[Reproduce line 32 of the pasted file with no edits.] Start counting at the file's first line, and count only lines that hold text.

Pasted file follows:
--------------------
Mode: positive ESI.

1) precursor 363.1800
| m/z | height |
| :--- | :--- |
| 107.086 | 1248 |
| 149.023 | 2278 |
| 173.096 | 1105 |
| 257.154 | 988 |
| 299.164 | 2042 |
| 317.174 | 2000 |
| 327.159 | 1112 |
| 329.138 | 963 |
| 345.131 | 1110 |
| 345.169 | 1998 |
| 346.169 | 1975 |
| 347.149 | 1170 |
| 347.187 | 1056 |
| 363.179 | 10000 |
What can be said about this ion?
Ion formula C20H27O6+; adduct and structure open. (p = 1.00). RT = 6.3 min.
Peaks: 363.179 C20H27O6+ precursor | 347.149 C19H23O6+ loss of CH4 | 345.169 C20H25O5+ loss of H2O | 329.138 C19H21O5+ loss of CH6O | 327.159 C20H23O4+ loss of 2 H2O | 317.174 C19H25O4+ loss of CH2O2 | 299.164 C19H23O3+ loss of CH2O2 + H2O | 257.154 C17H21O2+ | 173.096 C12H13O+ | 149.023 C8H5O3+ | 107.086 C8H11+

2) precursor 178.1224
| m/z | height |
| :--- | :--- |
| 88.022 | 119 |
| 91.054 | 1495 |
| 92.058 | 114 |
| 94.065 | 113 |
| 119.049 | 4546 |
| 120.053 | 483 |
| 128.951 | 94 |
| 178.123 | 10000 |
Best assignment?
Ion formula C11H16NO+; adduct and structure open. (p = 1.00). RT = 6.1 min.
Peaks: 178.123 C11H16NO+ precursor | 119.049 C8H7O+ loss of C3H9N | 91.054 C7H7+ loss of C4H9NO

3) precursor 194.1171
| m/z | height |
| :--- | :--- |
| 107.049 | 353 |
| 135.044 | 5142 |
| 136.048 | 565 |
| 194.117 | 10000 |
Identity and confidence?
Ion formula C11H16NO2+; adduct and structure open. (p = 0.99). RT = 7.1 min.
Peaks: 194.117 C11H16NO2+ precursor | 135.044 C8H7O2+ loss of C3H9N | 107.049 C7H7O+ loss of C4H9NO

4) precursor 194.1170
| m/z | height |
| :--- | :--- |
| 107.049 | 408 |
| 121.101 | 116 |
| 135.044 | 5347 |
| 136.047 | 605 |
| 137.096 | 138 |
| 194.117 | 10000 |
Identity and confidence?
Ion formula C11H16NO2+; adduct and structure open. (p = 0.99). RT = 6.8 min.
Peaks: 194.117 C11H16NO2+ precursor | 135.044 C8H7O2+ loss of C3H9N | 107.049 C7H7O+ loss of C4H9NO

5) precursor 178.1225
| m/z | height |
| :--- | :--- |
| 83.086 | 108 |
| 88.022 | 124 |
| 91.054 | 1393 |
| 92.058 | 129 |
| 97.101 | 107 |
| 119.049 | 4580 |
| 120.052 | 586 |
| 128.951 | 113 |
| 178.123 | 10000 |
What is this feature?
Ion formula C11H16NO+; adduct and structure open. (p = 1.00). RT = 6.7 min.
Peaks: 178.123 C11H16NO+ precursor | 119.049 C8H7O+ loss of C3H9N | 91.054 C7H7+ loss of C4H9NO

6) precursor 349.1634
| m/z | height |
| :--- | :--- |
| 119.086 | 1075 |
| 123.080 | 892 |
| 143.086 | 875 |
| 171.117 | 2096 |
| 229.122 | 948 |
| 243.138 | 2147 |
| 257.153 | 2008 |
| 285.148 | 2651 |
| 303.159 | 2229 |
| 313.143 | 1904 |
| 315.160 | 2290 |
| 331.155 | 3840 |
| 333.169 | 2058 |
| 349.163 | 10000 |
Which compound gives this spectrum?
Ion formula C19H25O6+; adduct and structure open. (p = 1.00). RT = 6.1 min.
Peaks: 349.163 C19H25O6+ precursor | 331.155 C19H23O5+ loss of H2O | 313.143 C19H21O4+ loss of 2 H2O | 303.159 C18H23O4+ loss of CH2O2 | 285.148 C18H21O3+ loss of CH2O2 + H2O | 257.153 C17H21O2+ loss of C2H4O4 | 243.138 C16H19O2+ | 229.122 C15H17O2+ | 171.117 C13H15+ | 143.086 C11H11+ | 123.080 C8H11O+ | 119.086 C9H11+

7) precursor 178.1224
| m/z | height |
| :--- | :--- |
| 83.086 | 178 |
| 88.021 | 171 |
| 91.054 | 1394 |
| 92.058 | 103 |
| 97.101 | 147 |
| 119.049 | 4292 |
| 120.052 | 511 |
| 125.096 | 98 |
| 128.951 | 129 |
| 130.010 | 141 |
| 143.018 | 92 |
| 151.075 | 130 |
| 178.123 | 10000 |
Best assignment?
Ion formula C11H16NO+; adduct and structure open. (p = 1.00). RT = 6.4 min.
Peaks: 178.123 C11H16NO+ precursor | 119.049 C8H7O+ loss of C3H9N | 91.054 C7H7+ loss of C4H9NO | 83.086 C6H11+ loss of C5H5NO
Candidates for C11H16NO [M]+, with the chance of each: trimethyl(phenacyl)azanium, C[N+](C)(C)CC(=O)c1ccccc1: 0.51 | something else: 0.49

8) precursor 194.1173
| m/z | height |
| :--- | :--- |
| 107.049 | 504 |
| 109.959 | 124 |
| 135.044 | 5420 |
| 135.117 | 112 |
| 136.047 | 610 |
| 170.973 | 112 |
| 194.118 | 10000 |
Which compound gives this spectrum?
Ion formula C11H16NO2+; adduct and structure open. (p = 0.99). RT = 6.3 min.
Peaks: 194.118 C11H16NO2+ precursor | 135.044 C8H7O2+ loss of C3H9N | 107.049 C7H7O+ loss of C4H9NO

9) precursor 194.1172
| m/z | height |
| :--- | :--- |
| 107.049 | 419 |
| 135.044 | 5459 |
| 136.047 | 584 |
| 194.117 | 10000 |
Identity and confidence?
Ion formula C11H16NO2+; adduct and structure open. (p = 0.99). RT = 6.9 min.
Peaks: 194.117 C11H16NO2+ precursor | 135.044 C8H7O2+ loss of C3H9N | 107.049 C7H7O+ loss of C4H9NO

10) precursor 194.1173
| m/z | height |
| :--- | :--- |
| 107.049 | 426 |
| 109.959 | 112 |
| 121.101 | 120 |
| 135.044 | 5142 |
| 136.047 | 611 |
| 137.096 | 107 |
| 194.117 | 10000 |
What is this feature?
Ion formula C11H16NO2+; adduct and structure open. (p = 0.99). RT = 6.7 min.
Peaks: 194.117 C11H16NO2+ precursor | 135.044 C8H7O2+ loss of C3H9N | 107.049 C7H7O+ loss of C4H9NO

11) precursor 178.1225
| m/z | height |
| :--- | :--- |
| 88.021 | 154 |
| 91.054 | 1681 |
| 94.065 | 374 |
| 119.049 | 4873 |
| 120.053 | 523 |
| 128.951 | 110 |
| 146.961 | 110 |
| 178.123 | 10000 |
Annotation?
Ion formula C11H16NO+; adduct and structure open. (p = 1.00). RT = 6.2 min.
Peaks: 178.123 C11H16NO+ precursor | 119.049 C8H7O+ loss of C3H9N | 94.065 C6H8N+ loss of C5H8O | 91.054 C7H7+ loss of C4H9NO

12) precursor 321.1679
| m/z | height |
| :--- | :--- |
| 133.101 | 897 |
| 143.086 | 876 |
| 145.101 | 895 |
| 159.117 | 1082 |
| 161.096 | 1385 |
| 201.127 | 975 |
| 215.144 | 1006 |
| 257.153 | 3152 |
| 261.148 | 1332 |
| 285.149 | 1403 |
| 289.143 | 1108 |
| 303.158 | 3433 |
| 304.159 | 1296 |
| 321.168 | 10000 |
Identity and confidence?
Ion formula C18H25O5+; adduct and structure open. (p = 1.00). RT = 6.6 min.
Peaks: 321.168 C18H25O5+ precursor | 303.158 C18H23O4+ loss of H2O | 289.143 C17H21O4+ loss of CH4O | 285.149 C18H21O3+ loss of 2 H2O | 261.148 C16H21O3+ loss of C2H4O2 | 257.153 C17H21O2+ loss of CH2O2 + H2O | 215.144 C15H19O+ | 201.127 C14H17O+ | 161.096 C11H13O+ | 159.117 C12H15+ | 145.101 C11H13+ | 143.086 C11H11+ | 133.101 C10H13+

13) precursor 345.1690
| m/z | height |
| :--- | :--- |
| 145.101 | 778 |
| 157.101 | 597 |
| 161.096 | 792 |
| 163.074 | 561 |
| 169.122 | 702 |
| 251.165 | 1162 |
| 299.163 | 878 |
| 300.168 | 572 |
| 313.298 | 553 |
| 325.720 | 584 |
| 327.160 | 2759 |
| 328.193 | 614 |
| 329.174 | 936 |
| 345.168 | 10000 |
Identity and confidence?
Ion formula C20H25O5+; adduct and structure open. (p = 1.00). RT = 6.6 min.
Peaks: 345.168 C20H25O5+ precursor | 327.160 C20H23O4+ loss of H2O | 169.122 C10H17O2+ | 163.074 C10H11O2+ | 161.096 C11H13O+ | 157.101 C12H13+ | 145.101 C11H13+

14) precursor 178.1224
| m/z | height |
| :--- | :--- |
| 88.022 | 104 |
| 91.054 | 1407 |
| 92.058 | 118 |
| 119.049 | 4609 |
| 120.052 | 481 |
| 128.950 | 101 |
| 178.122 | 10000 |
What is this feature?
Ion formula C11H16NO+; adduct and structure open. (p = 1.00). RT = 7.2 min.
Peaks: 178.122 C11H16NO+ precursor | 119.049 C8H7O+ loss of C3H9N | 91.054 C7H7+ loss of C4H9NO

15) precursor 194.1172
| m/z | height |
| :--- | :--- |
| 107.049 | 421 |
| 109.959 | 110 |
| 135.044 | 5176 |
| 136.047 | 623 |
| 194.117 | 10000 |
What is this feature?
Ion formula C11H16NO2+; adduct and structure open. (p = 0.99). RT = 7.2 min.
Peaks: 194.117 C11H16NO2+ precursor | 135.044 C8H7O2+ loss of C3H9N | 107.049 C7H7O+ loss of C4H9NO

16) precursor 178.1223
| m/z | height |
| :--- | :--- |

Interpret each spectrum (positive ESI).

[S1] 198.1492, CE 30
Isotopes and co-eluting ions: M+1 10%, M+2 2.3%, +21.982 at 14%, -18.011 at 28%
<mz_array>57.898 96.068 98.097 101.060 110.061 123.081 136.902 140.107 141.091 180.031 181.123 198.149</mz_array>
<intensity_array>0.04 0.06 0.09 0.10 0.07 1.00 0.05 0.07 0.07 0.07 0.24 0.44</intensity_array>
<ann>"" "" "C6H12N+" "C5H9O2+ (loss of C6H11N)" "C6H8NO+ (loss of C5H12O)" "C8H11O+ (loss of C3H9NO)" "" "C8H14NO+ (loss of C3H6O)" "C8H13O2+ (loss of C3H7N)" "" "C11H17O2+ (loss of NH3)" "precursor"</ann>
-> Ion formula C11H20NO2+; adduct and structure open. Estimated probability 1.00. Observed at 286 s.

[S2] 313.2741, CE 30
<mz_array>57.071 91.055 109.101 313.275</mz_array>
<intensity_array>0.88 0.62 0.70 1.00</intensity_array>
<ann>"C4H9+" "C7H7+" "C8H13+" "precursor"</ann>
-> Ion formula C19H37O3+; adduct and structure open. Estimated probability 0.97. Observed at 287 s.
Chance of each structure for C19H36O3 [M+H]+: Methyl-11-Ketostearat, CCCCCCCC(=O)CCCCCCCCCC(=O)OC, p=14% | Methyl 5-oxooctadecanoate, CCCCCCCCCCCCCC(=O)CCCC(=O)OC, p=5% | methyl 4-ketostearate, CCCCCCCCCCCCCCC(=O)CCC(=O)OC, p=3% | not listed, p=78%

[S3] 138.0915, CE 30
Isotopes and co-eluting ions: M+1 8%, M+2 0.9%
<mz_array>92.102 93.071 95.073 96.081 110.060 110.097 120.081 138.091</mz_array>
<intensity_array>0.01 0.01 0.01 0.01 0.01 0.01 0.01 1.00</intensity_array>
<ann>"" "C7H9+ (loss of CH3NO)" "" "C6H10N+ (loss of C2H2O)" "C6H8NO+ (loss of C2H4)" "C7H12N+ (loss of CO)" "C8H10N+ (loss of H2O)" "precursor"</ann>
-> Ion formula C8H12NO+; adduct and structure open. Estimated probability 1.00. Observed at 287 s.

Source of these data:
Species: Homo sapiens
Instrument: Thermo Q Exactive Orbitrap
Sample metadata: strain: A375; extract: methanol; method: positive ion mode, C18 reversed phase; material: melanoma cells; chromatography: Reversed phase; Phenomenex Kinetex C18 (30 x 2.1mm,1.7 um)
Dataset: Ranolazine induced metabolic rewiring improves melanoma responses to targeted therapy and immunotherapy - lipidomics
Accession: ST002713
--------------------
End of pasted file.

| 178.123 | 10000 |